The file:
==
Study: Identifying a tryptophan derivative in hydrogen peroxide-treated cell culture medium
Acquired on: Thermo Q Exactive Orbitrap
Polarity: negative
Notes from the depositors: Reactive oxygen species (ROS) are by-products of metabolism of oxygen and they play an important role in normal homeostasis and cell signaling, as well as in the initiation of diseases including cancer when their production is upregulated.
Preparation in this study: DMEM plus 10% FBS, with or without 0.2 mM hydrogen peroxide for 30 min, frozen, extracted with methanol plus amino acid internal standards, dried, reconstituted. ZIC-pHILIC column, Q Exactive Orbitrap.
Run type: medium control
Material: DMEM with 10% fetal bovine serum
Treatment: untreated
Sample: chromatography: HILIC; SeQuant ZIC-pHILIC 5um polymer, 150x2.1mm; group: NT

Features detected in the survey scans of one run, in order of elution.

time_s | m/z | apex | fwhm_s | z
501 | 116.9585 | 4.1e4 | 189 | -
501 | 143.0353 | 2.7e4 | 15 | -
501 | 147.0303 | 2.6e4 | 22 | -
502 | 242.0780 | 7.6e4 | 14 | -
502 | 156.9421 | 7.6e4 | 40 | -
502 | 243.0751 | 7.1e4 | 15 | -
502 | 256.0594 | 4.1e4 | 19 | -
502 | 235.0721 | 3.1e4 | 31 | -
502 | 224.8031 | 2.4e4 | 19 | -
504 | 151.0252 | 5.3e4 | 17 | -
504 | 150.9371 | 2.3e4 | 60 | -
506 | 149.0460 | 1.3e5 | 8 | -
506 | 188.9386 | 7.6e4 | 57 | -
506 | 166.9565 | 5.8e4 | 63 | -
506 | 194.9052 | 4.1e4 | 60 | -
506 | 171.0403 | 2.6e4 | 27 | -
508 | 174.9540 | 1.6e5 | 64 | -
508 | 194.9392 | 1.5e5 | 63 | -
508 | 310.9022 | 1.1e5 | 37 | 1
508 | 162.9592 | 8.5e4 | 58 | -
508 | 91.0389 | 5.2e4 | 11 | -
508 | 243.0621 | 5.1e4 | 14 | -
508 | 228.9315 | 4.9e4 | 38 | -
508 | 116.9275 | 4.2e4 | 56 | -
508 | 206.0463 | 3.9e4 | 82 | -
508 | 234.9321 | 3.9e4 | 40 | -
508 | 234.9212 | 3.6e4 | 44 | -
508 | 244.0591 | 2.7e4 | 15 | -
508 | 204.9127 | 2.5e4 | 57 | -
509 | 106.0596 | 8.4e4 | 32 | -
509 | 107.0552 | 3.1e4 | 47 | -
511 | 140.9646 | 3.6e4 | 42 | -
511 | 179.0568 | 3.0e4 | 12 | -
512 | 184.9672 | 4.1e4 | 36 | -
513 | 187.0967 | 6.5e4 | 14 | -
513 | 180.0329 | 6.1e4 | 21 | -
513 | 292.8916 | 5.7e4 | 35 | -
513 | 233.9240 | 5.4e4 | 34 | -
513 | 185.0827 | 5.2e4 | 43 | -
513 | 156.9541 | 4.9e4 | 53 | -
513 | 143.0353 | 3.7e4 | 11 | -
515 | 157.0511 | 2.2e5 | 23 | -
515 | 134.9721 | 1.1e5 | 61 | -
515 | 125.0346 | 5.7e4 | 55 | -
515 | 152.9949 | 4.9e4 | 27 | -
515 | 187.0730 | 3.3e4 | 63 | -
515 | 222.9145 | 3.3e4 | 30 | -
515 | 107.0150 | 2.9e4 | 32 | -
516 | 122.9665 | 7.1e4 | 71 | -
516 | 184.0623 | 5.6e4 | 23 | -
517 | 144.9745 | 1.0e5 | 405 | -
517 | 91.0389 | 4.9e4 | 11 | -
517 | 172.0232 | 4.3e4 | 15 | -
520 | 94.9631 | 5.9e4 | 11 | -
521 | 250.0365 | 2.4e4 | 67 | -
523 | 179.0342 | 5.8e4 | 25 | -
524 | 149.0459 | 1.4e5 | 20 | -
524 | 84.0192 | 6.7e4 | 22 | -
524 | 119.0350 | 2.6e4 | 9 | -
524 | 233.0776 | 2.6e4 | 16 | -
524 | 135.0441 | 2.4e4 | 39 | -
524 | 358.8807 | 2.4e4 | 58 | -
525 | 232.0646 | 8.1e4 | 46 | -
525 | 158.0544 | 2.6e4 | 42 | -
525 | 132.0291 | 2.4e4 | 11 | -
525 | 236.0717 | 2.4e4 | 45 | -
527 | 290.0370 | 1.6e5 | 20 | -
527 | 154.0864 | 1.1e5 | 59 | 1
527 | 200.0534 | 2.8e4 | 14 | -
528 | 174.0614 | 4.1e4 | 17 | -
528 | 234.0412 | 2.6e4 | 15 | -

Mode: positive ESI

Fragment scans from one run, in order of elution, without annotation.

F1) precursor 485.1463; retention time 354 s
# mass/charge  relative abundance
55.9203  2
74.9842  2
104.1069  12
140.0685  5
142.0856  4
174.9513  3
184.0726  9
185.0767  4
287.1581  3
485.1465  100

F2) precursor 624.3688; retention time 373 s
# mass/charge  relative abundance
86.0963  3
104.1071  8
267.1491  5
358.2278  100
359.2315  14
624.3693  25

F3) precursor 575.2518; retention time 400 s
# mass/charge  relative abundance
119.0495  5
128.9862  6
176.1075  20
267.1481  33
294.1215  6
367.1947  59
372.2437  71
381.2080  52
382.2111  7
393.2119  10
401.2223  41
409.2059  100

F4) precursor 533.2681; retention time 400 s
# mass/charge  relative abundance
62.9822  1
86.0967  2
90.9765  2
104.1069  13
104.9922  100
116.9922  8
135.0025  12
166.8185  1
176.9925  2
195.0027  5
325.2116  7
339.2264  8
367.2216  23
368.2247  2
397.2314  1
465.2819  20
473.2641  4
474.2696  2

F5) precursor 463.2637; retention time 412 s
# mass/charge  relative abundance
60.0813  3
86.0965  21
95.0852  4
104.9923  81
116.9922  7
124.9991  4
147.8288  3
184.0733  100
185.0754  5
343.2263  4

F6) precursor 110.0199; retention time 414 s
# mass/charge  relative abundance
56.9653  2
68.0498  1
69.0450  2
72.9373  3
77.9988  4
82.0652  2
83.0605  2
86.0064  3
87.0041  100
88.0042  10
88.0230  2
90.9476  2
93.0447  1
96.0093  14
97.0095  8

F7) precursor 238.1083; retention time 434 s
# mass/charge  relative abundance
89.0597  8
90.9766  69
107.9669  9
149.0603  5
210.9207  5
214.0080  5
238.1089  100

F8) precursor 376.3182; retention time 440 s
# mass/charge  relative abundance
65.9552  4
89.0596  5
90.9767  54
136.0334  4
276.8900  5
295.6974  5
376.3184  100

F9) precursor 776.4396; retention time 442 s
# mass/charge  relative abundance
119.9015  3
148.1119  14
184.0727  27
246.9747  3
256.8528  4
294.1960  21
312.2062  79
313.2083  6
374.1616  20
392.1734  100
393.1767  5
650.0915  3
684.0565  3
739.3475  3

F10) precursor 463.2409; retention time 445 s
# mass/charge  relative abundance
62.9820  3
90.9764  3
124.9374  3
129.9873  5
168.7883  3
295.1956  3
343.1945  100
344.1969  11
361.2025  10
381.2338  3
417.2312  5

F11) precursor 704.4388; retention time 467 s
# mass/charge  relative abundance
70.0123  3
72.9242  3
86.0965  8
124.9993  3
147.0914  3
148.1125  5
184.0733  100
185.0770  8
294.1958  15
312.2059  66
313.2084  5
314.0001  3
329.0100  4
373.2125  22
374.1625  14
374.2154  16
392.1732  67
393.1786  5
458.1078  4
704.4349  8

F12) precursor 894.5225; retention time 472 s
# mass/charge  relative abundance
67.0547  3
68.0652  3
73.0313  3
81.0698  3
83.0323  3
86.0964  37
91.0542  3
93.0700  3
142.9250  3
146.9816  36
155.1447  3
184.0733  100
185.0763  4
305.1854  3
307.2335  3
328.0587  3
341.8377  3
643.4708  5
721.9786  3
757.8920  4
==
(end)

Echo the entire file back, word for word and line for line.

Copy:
Study: Identifying a tryptophan derivative in hydrogen peroxide-treated cell culture medium
Acquired on: Thermo Q Exactive Orbitrap
Polarity: negative
Notes from the depositors: Reactive oxygen species (ROS) are by-products of metabolism of oxygen and they play an important role in normal homeostasis and cell signaling, as well as in the initiation of diseases including cancer when their production is upregulated.
Preparation in this study: DMEM plus 10% FBS, with or without 0.2 mM hydrogen peroxide for 30 min, frozen, extracted with methanol plus amino acid internal standards, dried, reconstituted. ZIC-pHILIC column, Q Exactive Orbitrap.
Run type: medium control
Material: DMEM with 10% fetal bovine serum
Treatment: untreated
Sample: chromatography: HILIC; SeQuant ZIC-pHILIC 5um polymer, 150x2.1mm; group: NT

Features detected in the survey scans of one run, in order of elution.

time_s | m/z | apex | fwhm_s | z
501 | 116.9585 | 4.1e4 | 189 | -
501 | 143.0353 | 2.7e4 | 15 | -
501 | 147.0303 | 2.6e4 | 22 | -
502 | 242.0780 | 7.6e4 | 14 | -
502 | 156.9421 | 7.6e4 | 40 | -
502 | 243.0751 | 7.1e4 | 15 | -
502 | 256.0594 | 4.1e4 | 19 | -
502 | 235.0721 | 3.1e4 | 31 | -
502 | 224.8031 | 2.4e4 | 19 | -
504 | 151.0252 | 5.3e4 | 17 | -
504 | 150.9371 | 2.3e4 | 60 | -
506 | 149.0460 | 1.3e5 | 8 | -
506 | 188.9386 | 7.6e4 | 57 | -
506 | 166.9565 | 5.8e4 | 63 | -
506 | 194.9052 | 4.1e4 | 60 | -
506 | 171.0403 | 2.6e4 | 27 | -
508 | 174.9540 | 1.6e5 | 64 | -
508 | 194.9392 | 1.5e5 | 63 | -
508 | 310.9022 | 1.1e5 | 37 | 1
508 | 162.9592 | 8.5e4 | 58 | -
508 | 91.0389 | 5.2e4 | 11 | -
508 | 243.0621 | 5.1e4 | 14 | -
508 | 228.9315 | 4.9e4 | 38 | -
508 | 116.9275 | 4.2e4 | 56 | -
508 | 206.0463 | 3.9e4 | 82 | -
508 | 234.9321 | 3.9e4 | 40 | -
508 | 234.9212 | 3.6e4 | 44 | -
508 | 244.0591 | 2.7e4 | 15 | -
508 | 204.9127 | 2.5e4 | 57 | -
509 | 106.0596 | 8.4e4 | 32 | -
509 | 107.0552 | 3.1e4 | 47 | -
511 | 140.9646 | 3.6e4 | 42 | -
511 | 179.0568 | 3.0e4 | 12 | -
512 | 184.9672 | 4.1e4 | 36 | -
513 | 187.0967 | 6.5e4 | 14 | -
513 | 180.0329 | 6.1e4 | 21 | -
513 | 292.8916 | 5.7e4 | 35 | -
513 | 233.9240 | 5.4e4 | 34 | -
513 | 185.0827 | 5.2e4 | 43 | -
513 | 156.9541 | 4.9e4 | 53 | -
513 | 143.0353 | 3.7e4 | 11 | -
515 | 157.0511 | 2.2e5 | 23 | -
515 | 134.9721 | 1.1e5 | 61 | -
515 | 125.0346 | 5.7e4 | 55 | -
515 | 152.9949 | 4.9e4 | 27 | -
515 | 187.0730 | 3.3e4 | 63 | -
515 | 222.9145 | 3.3e4 | 30 | -
515 | 107.0150 | 2.9e4 | 32 | -
516 | 122.9665 | 7.1e4 | 71 | -
516 | 184.0623 | 5.6e4 | 23 | -
517 | 144.9745 | 1.0e5 | 405 | -
517 | 91.0389 | 4.9e4 | 11 | -
517 | 172.0232 | 4.3e4 | 15 | -
520 | 94.9631 | 5.9e4 | 11 | -
521 | 250.0365 | 2.4e4 | 67 | -
523 | 179.0342 | 5.8e4 | 25 | -
524 | 149.0459 | 1.4e5 | 20 | -
524 | 84.0192 | 6.7e4 | 22 | -
524 | 119.0350 | 2.6e4 | 9 | -
524 | 233.0776 | 2.6e4 | 16 | -
524 | 135.0441 | 2.4e4 | 39 | -
524 | 358.8807 | 2.4e4 | 58 | -
525 | 232.0646 | 8.1e4 | 46 | -
525 | 158.0544 | 2.6e4 | 42 | -
525 | 132.0291 | 2.4e4 | 11 | -
525 | 236.0717 | 2.4e4 | 45 | -
527 | 290.0370 | 1.6e5 | 20 | -
527 | 154.0864 | 1.1e5 | 59 | 1
527 | 200.0534 | 2.8e4 | 14 | -
528 | 174.0614 | 4.1e4 | 17 | -
528 | 234.0412 | 2.6e4 | 15 | -

Mode: positive ESI

Fragment scans from one run, in order of elution, without annotation.

F1) precursor 485.1463; retention time 354 s
# mass/charge  relative abundance
55.9203  2
74.9842  2
104.1069  12
140.0685  5
142.0856  4
174.9513  3
184.0726  9
185.0767  4
287.1581  3
485.1465  100

F2) precursor 624.3688; retention time 373 s
# mass/charge  relative abundance
86.0963  3
104.1071  8
267.1491  5
358.2278  100
359.2315  14
624.3693  25

F3) precursor 575.2518; retention time 400 s
# mass/charge  relative abundance
119.0495  5
128.9862  6
176.1075  20
267.1481  33
294.1215  6
367.1947  59
372.2437  71
381.2080  52
382.2111  7
393.2119  10
401.2223  41
409.2059  100

F4) precursor 533.2681; retention time 400 s
# mass/charge  relative abundance
62.9822  1
86.0967  2
90.9765  2
104.1069  13
104.9922  100
116.9922  8
135.0025  12
166.8185  1
176.9925  2
195.0027  5
325.2116  7
339.2264  8
367.2216  23
368.2247  2
397.2314  1
465.2819  20
473.2641  4
474.2696  2

F5) precursor 463.2637; retention time 412 s
# mass/charge  relative abundance
60.0813  3
86.0965  21
95.0852  4
104.9923  81
116.9922  7
124.9991  4
147.8288  3
184.0733  100
185.0754  5
343.2263  4

F6) precursor 110.0199; retention time 414 s
# mass/charge  relative abundance
56.9653  2
68.0498  1
69.0450  2
72.9373  3
77.9988  4
82.0652  2
83.0605  2
86.0064  3
87.0041  100
88.0042  10
88.0230  2
90.9476  2
93.0447  1
96.0093  14
97.0095  8

F7) precursor 238.1083; retention time 434 s
# mass/charge  relative abundance
89.0597  8
90.9766  69
107.9669  9
149.0603  5
210.9207  5
214.0080  5
238.1089  100

F8) precursor 376.3182; retention time 440 s
# mass/charge  relative abundance
65.9552  4
89.0596  5
90.9767  54
136.0334  4
276.8900  5
295.6974  5
376.3184  100

F9) precursor 776.4396; retention time 442 s
# mass/charge  relative abundance
119.9015  3
148.1119  14
184.0727  27
246.9747  3
256.8528  4
294.1960  21
312.2062  79
313.2083  6
374.1616  20
392.1734  100
393.1767  5
650.0915  3
684.0565  3
739.3475  3

F10) precursor 463.2409; retention time 445 s
# mass/charge  relative abundance
62.9820  3
90.9764  3
124.9374  3
129.9873  5
168.7883  3
295.1956  3
343.1945  100
344.1969  11
361.2025  10
381.2338  3
417.2312  5

F11) precursor 704.4388; retention time 467 s
# mass/charge  relative abundance
70.0123  3
72.9242  3
86.0965  8
124.9993  3
147.0914  3
148.1125  5
184.0733  100
185.0770  8
294.1958  15
312.2059  66
313.2084  5
314.0001  3
329.0100  4
373.2125  22
374.1625  14
374.2154  16
392.1732  67
393.1786  5
458.1078  4
704.4349  8

F12) precursor 894.5225; retention time 472 s
# mass/charge  relative abundance
67.0547  3
68.0652  3
73.0313  3
81.0698  3
83.0323  3
86.0964  37
91.0542  3
93.0700  3
142.9250  3
146.9816  36
155.1447  3
184.0733  100
185.0763  4
305.1854  3
307.2335  3
328.0587  3
341.8377  3
643.4708  5
721.9786  3
757.8920  4